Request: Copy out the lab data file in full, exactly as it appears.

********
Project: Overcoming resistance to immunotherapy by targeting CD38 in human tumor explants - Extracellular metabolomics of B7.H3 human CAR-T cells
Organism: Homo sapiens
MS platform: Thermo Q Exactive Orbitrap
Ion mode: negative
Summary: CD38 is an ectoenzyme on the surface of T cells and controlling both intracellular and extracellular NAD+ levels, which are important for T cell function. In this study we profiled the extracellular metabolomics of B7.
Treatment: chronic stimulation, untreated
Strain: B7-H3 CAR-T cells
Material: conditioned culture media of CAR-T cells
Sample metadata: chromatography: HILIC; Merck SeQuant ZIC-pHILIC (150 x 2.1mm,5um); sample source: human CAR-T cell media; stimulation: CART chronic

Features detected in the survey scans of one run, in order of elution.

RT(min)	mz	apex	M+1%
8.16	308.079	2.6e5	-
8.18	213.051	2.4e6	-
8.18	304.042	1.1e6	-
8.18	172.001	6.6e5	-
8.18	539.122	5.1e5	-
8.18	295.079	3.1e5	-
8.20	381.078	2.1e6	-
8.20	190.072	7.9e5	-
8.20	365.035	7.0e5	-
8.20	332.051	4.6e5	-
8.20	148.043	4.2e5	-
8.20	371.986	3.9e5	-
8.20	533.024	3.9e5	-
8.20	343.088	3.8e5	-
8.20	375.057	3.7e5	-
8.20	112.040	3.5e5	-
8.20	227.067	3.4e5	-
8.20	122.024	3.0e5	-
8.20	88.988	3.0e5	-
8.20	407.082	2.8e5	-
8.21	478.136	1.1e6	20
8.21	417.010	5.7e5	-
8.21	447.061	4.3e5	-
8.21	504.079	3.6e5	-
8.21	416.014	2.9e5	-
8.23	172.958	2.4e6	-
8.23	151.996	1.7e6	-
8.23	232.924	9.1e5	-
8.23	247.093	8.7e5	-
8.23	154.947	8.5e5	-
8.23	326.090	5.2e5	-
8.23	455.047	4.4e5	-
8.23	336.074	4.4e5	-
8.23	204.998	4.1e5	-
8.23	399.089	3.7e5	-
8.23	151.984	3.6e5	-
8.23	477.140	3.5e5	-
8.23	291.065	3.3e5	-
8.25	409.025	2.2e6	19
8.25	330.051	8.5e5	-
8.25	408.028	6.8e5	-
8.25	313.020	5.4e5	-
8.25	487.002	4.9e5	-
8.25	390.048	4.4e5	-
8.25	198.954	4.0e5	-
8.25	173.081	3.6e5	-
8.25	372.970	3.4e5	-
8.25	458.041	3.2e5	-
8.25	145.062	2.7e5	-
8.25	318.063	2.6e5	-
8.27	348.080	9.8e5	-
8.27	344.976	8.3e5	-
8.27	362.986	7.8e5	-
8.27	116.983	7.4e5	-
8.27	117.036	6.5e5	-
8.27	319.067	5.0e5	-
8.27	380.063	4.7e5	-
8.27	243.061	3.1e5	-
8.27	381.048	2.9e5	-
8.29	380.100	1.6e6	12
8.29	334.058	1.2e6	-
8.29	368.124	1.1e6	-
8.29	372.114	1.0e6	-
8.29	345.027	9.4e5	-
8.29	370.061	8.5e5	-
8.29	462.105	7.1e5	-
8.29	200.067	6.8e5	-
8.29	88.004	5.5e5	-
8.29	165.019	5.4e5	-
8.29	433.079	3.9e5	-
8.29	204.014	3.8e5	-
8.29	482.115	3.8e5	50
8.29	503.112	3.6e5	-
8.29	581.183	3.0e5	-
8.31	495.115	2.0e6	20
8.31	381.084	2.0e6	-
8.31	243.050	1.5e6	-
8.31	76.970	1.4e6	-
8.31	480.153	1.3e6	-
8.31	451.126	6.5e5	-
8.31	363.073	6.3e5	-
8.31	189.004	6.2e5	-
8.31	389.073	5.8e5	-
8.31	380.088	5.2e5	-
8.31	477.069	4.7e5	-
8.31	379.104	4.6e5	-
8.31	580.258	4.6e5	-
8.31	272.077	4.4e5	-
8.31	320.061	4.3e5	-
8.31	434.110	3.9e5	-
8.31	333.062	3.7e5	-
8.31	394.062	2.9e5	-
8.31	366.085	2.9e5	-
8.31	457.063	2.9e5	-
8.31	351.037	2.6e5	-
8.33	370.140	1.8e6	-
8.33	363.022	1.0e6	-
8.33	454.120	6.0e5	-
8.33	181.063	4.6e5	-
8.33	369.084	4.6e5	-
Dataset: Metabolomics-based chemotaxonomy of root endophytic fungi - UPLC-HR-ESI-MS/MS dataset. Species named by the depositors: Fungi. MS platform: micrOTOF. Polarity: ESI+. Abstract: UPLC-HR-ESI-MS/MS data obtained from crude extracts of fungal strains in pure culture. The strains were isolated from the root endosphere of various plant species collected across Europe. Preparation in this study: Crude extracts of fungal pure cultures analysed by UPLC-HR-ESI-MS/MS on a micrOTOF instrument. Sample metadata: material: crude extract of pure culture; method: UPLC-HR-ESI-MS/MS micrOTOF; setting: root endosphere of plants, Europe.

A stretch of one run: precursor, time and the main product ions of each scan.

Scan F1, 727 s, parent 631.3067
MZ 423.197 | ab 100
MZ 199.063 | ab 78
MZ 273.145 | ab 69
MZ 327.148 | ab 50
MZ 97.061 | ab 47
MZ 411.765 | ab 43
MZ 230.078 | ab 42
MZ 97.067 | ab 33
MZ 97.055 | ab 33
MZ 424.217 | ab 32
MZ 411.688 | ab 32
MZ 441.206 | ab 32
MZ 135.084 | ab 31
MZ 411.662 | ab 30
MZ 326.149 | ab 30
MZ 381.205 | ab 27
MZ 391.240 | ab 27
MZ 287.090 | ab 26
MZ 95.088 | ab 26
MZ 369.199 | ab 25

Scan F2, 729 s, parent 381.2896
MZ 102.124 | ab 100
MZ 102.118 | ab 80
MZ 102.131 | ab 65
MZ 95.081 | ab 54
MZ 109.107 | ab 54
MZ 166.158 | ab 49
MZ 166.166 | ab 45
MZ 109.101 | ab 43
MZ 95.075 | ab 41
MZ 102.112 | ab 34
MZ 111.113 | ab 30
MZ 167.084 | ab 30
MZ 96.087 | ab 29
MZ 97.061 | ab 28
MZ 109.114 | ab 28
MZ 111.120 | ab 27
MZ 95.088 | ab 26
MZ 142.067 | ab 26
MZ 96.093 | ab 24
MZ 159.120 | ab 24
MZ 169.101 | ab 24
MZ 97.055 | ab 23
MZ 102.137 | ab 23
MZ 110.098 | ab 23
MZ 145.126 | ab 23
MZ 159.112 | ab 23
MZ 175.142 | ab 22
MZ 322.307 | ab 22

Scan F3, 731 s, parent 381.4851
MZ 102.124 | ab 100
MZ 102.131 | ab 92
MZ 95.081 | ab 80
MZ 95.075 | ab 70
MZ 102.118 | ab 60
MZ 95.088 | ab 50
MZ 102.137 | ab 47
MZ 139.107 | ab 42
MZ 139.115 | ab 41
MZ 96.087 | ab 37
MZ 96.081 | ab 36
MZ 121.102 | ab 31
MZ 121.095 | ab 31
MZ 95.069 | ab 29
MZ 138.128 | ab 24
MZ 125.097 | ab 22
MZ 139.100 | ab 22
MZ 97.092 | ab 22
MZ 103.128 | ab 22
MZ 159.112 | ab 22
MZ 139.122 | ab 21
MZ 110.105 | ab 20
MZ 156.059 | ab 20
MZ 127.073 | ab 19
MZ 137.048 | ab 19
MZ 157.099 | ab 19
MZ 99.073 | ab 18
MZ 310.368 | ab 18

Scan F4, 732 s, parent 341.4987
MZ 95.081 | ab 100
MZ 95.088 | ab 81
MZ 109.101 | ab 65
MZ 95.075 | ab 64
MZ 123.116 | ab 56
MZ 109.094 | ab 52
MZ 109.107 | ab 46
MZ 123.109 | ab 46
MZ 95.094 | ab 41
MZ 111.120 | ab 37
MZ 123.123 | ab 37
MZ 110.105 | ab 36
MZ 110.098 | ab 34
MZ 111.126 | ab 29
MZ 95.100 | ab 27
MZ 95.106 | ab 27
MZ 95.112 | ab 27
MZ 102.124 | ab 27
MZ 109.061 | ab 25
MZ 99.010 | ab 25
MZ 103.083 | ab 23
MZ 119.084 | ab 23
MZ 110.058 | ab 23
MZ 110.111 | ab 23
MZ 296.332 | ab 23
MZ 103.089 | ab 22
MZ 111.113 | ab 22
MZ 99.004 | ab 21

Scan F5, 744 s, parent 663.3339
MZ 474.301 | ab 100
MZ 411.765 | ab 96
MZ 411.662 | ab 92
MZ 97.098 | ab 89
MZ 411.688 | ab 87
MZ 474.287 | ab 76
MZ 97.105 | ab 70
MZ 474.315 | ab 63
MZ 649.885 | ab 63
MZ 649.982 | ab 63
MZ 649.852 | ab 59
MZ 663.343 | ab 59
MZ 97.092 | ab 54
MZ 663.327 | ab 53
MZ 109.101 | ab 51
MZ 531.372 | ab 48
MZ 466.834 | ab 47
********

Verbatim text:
Project: Overcoming resistance to immunotherapy by targeting CD38 in human tumor explants - Extracellular metabolomics of B7.H3 human CAR-T cells
Organism: Homo sapiens
MS platform: Thermo Q Exactive Orbitrap
Ion mode: negative
Summary: CD38 is an ectoenzyme on the surface of T cells and controlling both intracellular and extracellular NAD+ levels, which are important for T cell function. In this study we profiled the extracellular metabolomics of B7.
Treatment: chronic stimulation, untreated
Strain: B7-H3 CAR-T cells
Material: conditioned culture media of CAR-T cells
Sample metadata: chromatography: HILIC; Merck SeQuant ZIC-pHILIC (150 x 2.1mm,5um); sample source: human CAR-T cell media; stimulation: CART chronic

Features detected in the survey scans of one run, in order of elution.

RT(min)	mz	apex	M+1%
8.16	308.079	2.6e5	-
8.18	213.051	2.4e6	-
8.18	304.042	1.1e6	-
8.18	172.001	6.6e5	-
8.18	539.122	5.1e5	-
8.18	295.079	3.1e5	-
8.20	381.078	2.1e6	-
8.20	190.072	7.9e5	-
8.20	365.035	7.0e5	-
8.20	332.051	4.6e5	-
8.20	148.043	4.2e5	-
8.20	371.986	3.9e5	-
8.20	533.024	3.9e5	-
8.20	343.088	3.8e5	-
8.20	375.057	3.7e5	-
8.20	112.040	3.5e5	-
8.20	227.067	3.4e5	-
8.20	122.024	3.0e5	-
8.20	88.988	3.0e5	-
8.20	407.082	2.8e5	-
8.21	478.136	1.1e6	20
8.21	417.010	5.7e5	-
8.21	447.061	4.3e5	-
8.21	504.079	3.6e5	-
8.21	416.014	2.9e5	-
8.23	172.958	2.4e6	-
8.23	151.996	1.7e6	-
8.23	232.924	9.1e5	-
8.23	247.093	8.7e5	-
8.23	154.947	8.5e5	-
8.23	326.090	5.2e5	-
8.23	455.047	4.4e5	-
8.23	336.074	4.4e5	-
8.23	204.998	4.1e5	-
8.23	399.089	3.7e5	-
8.23	151.984	3.6e5	-
8.23	477.140	3.5e5	-
8.23	291.065	3.3e5	-
8.25	409.025	2.2e6	19
8.25	330.051	8.5e5	-
8.25	408.028	6.8e5	-
8.25	313.020	5.4e5	-
8.25	487.002	4.9e5	-
8.25	390.048	4.4e5	-
8.25	198.954	4.0e5	-
8.25	173.081	3.6e5	-
8.25	372.970	3.4e5	-
8.25	458.041	3.2e5	-
8.25	145.062	2.7e5	-
8.25	318.063	2.6e5	-
8.27	348.080	9.8e5	-
8.27	344.976	8.3e5	-
8.27	362.986	7.8e5	-
8.27	116.983	7.4e5	-
8.27	117.036	6.5e5	-
8.27	319.067	5.0e5	-
8.27	380.063	4.7e5	-
8.27	243.061	3.1e5	-
8.27	381.048	2.9e5	-
8.29	380.100	1.6e6	12
8.29	334.058	1.2e6	-
8.29	368.124	1.1e6	-
8.29	372.114	1.0e6	-
8.29	345.027	9.4e5	-
8.29	370.061	8.5e5	-
8.29	462.105	7.1e5	-
8.29	200.067	6.8e5	-
8.29	88.004	5.5e5	-
8.29	165.019	5.4e5	-
8.29	433.079	3.9e5	-
8.29	204.014	3.8e5	-
8.29	482.115	3.8e5	50
8.29	503.112	3.6e5	-
8.29	581.183	3.0e5	-
8.31	495.115	2.0e6	20
8.31	381.084	2.0e6	-
8.31	243.050	1.5e6	-
8.31	76.970	1.4e6	-
8.31	480.153	1.3e6	-
8.31	451.126	6.5e5	-
8.31	363.073	6.3e5	-
8.31	189.004	6.2e5	-
8.31	389.073	5.8e5	-
8.31	380.088	5.2e5	-
8.31	477.069	4.7e5	-
8.31	379.104	4.6e5	-
8.31	580.258	4.6e5	-
8.31	272.077	4.4e5	-
8.31	320.061	4.3e5	-
8.31	434.110	3.9e5	-
8.31	333.062	3.7e5	-
8.31	394.062	2.9e5	-
8.31	366.085	2.9e5	-
8.31	457.063	2.9e5	-
8.31	351.037	2.6e5	-
8.33	370.140	1.8e6	-
8.33	363.022	1.0e6	-
8.33	454.120	6.0e5	-
8.33	181.063	4.6e5	-
8.33	369.084	4.6e5	-
Dataset: Metabolomics-based chemotaxonomy of root endophytic fungi - UPLC-HR-ESI-MS/MS dataset. Species named by the depositors: Fungi. MS platform: micrOTOF. Polarity: ESI+. Abstract: UPLC-HR-ESI-MS/MS data obtained from crude extracts of fungal strains in pure culture. The strains were isolated from the root endosphere of various plant species collected across Europe. Preparation in this study: Crude extracts of fungal pure cultures analysed by UPLC-HR-ESI-MS/MS on a micrOTOF instrument. Sample metadata: material: crude extract of pure culture; method: UPLC-HR-ESI-MS/MS micrOTOF; setting: root endosphere of plants, Europe.

A stretch of one run: precursor, time and the main product ions of each scan.

Scan F1, 727 s, parent 631.3067
MZ 423.197 | ab 100
MZ 199.063 | ab 78
MZ 273.145 | ab 69
MZ 327.148 | ab 50
MZ 97.061 | ab 47
MZ 411.765 | ab 43
MZ 230.078 | ab 42
MZ 97.067 | ab 33
MZ 97.055 | ab 33
MZ 424.217 | ab 32
MZ 411.688 | ab 32
MZ 441.206 | ab 32
MZ 135.084 | ab 31
MZ 411.662 | ab 30
MZ 326.149 | ab 30
MZ 381.205 | ab 27
MZ 391.240 | ab 27
MZ 287.090 | ab 26
MZ 95.088 | ab 26
MZ 369.199 | ab 25

Scan F2, 729 s, parent 381.2896
MZ 102.124 | ab 100
MZ 102.118 | ab 80
MZ 102.131 | ab 65
MZ 95.081 | ab 54
MZ 109.107 | ab 54
MZ 166.158 | ab 49
MZ 166.166 | ab 45
MZ 109.101 | ab 43
MZ 95.075 | ab 41
MZ 102.112 | ab 34
MZ 111.113 | ab 30
MZ 167.084 | ab 30
MZ 96.087 | ab 29
MZ 97.061 | ab 28
MZ 109.114 | ab 28
MZ 111.120 | ab 27
MZ 95.088 | ab 26
MZ 142.067 | ab 26
MZ 96.093 | ab 24
MZ 159.120 | ab 24
MZ 169.101 | ab 24
MZ 97.055 | ab 23
MZ 102.137 | ab 23
MZ 110.098 | ab 23
MZ 145.126 | ab 23
MZ 159.112 | ab 23
MZ 175.142 | ab 22
MZ 322.307 | ab 22

Scan F3, 731 s, parent 381.4851
MZ 102.124 | ab 100
MZ 102.131 | ab 92
MZ 95.081 | ab 80
MZ 95.075 | ab 70
MZ 102.118 | ab 60
MZ 95.088 | ab 50
MZ 102.137 | ab 47
MZ 139.107 | ab 42
MZ 139.115 | ab 41
MZ 96.087 | ab 37
MZ 96.081 | ab 36
MZ 121.102 | ab 31
MZ 121.095 | ab 31
MZ 95.069 | ab 29
MZ 138.128 | ab 24
MZ 125.097 | ab 22
MZ 139.100 | ab 22
MZ 97.092 | ab 22
MZ 103.128 | ab 22
MZ 159.112 | ab 22
MZ 139.122 | ab 21
MZ 110.105 | ab 20
MZ 156.059 | ab 20
MZ 127.073 | ab 19
MZ 137.048 | ab 19
MZ 157.099 | ab 19
MZ 99.073 | ab 18
MZ 310.368 | ab 18

Scan F4, 732 s, parent 341.4987
MZ 95.081 | ab 100
MZ 95.088 | ab 81
MZ 109.101 | ab 65
MZ 95.075 | ab 64
MZ 123.116 | ab 56
MZ 109.094 | ab 52
MZ 109.107 | ab 46
MZ 123.109 | ab 46
MZ 95.094 | ab 41
MZ 111.120 | ab 37
MZ 123.123 | ab 37
MZ 110.105 | ab 36
MZ 110.098 | ab 34
MZ 111.126 | ab 29
MZ 95.100 | ab 27
MZ 95.106 | ab 27
MZ 95.112 | ab 27
MZ 102.124 | ab 27
MZ 109.061 | ab 25
MZ 99.010 | ab 25
MZ 103.083 | ab 23
MZ 119.084 | ab 23
MZ 110.058 | ab 23
MZ 110.111 | ab 23
MZ 296.332 | ab 23
MZ 103.089 | ab 22
MZ 111.113 | ab 22
MZ 99.004 | ab 21

Scan F5, 744 s, parent 663.3339
MZ 474.301 | ab 100
MZ 411.765 | ab 96
MZ 411.662 | ab 92
MZ 97.098 | ab 89
MZ 411.688 | ab 87
MZ 474.287 | ab 76
MZ 97.105 | ab 70
MZ 474.315 | ab 63
MZ 649.885 | ab 63
MZ 649.982 | ab 63
MZ 649.852 | ab 59
MZ 663.343 | ab 59
MZ 97.092 | ab 54
MZ 663.327 | ab 53
MZ 109.101 | ab 51
MZ 531.372 | ab 48
MZ 466.834 | ab 47